A reading area, complete with samples of Harlem Renaissance music and publications and other reference books, is offered for visitors to learn more about this vibrant time period.

The next two galleries focus on Douglas' large-scale murals, widely considered to be among his most important work, in which he portrayed subjects from African American history and contemporary life.In addition to the celebrated murals at Fisk University,Douglas was commissioned to create murals for such institutions as Club Ebony in Harlem (1927); the Sherman Hotel in Chicago (1930); the 135th Street branch of the New York Public Library (1934) and the Texas Centennial Exposition (1936). All of Douglas' existing major mural projects are represented in this exhibition. Included are "portable" murals, studies for various projects and an artist-made video representing the permanently affixed Fisk and Harlem YMCA murals (1933).

The multiple styles explored by Douglas throughout his career are presented in the next segment of the exhibition. The various paintings and works on paper allow the visitor to compare and contrast the public style for which he is best known-flat, silhouetted figures, a limited color palette and radiating bands of light -- with his more naturalistically rendered, private images of close friends and everyday life.The final section explores Douglas' legacy and influence, with several works from contemporaries and students, including Romare Bearden,Bruce Nugent and Gregory Ridley.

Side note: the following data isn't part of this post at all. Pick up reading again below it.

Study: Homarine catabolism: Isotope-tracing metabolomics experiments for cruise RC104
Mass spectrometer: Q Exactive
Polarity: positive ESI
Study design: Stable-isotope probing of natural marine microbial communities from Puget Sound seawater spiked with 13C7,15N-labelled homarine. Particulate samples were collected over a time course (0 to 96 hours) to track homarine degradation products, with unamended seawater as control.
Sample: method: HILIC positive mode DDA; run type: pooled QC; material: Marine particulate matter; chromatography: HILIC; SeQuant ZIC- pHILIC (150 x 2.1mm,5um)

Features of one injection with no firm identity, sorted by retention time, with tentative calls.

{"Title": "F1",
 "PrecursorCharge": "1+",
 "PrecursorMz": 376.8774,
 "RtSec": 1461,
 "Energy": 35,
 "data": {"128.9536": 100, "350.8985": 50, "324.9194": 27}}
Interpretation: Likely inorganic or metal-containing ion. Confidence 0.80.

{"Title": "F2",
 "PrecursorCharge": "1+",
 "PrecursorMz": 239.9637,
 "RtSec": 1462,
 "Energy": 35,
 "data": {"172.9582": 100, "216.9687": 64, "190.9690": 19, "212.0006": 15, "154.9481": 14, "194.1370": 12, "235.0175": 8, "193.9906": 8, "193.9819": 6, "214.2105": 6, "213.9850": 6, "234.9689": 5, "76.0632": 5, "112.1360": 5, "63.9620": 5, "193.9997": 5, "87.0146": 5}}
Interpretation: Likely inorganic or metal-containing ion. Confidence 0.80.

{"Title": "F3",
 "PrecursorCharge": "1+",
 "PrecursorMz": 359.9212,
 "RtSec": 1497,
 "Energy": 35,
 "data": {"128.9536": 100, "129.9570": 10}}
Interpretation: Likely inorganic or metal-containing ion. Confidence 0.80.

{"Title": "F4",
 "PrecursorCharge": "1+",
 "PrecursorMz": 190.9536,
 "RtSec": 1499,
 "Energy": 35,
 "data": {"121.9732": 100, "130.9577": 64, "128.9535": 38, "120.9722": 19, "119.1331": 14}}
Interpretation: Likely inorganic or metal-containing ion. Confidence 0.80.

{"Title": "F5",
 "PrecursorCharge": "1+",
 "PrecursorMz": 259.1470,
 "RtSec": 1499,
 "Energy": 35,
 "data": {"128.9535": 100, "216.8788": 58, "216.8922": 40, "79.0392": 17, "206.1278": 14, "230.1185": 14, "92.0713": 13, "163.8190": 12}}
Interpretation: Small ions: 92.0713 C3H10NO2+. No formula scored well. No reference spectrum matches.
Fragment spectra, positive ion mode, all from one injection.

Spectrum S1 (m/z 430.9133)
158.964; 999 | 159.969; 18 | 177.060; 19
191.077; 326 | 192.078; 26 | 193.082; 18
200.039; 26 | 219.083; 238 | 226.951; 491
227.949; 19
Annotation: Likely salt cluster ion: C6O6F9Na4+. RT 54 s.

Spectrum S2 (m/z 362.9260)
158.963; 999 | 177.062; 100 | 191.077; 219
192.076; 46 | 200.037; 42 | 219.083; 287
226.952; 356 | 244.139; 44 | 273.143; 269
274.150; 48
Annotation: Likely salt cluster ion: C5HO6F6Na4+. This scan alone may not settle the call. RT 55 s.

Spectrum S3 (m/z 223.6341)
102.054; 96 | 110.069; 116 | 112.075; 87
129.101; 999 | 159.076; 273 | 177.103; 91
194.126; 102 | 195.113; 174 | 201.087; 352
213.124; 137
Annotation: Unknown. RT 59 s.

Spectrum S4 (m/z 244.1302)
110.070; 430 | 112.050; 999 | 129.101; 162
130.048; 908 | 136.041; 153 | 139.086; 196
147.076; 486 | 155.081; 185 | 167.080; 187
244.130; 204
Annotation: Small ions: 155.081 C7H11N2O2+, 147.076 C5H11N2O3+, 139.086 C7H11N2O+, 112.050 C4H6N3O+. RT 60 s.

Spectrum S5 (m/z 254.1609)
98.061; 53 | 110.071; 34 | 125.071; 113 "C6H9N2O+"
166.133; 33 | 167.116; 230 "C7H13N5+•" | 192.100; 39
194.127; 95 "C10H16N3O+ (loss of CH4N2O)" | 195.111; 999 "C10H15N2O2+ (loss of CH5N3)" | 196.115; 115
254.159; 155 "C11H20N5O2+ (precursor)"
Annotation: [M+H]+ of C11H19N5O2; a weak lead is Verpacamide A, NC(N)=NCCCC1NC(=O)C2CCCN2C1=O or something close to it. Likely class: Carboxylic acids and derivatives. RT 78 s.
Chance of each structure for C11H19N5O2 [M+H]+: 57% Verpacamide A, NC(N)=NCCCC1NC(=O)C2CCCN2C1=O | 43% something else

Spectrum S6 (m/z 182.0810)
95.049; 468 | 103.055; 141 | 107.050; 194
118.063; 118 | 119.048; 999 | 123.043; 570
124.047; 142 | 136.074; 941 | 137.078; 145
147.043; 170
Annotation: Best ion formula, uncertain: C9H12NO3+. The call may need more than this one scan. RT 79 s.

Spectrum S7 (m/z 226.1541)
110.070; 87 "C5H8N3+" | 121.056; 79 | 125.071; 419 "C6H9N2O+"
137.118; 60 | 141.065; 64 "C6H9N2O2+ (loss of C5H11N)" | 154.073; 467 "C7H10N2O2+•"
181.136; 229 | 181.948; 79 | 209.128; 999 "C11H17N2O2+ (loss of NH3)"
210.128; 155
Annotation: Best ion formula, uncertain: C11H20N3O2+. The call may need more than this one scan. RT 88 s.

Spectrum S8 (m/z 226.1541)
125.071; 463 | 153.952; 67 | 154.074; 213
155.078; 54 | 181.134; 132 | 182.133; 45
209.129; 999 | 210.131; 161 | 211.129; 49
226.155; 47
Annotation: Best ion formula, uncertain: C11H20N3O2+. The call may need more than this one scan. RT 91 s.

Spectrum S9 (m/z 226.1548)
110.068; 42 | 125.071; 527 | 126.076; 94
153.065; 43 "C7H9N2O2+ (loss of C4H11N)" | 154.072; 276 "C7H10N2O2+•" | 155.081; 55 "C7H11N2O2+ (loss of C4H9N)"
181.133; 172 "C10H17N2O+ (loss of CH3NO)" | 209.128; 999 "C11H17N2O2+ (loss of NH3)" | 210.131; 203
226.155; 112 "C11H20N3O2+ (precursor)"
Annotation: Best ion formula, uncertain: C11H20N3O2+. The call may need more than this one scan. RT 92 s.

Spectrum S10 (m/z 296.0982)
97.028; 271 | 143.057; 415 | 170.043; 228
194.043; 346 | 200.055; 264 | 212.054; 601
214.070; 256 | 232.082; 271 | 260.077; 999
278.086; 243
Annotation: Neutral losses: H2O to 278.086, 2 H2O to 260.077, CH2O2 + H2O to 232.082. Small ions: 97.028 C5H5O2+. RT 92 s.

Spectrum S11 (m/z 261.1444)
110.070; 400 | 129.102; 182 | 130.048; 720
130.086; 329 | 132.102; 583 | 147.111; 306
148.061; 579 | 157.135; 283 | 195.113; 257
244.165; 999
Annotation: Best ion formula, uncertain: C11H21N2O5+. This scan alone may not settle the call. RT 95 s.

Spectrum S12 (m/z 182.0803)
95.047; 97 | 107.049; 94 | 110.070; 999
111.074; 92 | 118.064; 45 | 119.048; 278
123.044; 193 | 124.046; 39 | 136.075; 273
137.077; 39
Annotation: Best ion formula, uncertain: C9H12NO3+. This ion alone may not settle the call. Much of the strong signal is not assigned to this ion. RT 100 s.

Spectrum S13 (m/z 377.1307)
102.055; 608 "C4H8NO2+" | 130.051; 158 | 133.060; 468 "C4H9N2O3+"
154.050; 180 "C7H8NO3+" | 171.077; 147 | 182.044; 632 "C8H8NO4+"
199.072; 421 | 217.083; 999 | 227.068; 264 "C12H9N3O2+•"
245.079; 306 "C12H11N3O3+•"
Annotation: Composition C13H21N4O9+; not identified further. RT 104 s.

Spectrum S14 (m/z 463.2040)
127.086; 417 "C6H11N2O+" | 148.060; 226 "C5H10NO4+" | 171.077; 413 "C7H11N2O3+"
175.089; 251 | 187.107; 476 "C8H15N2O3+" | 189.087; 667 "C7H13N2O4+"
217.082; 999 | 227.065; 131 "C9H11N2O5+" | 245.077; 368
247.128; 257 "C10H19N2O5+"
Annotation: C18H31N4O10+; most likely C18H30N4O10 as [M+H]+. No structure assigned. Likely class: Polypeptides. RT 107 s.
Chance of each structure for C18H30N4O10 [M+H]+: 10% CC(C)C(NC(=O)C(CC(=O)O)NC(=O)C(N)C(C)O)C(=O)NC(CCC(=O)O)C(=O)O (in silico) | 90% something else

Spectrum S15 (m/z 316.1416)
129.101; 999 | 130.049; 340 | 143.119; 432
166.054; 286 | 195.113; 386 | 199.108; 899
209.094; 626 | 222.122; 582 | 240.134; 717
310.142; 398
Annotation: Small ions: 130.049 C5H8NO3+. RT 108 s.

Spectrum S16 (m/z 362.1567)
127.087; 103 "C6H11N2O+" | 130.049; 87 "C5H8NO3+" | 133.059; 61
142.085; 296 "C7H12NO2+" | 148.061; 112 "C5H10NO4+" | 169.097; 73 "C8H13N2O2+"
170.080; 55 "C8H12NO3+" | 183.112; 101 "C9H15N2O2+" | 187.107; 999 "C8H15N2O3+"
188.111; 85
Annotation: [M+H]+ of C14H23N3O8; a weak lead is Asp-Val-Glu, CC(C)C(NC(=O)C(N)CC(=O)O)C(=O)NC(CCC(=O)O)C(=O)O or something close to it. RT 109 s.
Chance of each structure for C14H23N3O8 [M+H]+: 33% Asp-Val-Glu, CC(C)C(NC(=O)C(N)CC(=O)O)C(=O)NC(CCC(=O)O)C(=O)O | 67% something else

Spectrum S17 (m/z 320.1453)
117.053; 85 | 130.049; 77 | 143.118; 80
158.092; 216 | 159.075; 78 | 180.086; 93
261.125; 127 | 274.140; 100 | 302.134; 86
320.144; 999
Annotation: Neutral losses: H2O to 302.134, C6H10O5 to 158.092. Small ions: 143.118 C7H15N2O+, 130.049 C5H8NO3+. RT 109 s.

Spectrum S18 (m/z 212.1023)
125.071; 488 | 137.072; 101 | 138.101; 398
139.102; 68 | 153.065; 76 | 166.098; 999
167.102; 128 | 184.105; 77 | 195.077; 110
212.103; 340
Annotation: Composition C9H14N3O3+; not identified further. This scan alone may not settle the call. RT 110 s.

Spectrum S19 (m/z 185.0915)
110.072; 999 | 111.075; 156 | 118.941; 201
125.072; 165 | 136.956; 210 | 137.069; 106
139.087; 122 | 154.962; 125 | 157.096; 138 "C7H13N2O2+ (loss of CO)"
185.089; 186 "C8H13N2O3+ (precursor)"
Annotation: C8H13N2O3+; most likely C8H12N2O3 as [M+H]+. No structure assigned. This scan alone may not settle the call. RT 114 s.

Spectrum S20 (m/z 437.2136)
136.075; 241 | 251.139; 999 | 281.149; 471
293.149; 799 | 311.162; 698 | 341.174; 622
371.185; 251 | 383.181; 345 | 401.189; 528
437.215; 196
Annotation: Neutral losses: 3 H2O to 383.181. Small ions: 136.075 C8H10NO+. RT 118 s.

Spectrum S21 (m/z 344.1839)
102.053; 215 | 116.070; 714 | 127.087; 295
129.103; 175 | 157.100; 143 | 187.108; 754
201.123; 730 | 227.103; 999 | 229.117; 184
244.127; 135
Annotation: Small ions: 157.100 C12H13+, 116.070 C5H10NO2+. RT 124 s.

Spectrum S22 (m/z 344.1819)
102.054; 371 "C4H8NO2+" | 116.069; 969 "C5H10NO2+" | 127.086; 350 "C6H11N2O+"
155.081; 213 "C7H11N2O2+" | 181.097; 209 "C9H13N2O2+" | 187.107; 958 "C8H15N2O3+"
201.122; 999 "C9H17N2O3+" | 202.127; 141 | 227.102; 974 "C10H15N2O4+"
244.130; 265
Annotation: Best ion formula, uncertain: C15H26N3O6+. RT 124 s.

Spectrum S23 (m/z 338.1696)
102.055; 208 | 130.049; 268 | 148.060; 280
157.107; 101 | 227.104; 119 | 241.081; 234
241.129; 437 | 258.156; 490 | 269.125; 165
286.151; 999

Editor's note: RL readers may also enjoy:

Short clip on "Art Treasures of Nebraska - Aaron Douglas" from NETnebraska

TFAO also suggests this DVD or VHS video:

Aaron Douglas: African American Modernist. To capture Aaron Douglas's on-site murals painted in the 1930s, the Spencer Museum of Art has commissioned a video as part of the Aaron Douglas: African American Modernist exhibition. The high-definition video, created for the 2007 exhibit by noted filmmaker, producer, and director Madison Davis Lacy, documents Douglas's murals at Fisk University in Nashville and the Harlem YMCA in New York. A blend of contemporary images of the murals and archival footage interspersed with statements by leading scholars of African American art and culture, the video adds a new dimension to the record of Douglas's murals. Mr. Lacy's film honors include Emmy Awards for the documentaries Free to Dance (PBS), Beyond Tara - The Extraordinary Life of Hattie McDaniel (AMC), The Time Has Come (as part of Eyes on the Prize: America at the Racial Crossroads (1965-1985) (PBS), and Richard Wright - Black Boy (PBS, BBC). He has also received a Peabody Award for the film Back to the Movement. Mr. Lacy served as executive producer for the feature-length documentary Paris is Burning and has many other film projects to his credit.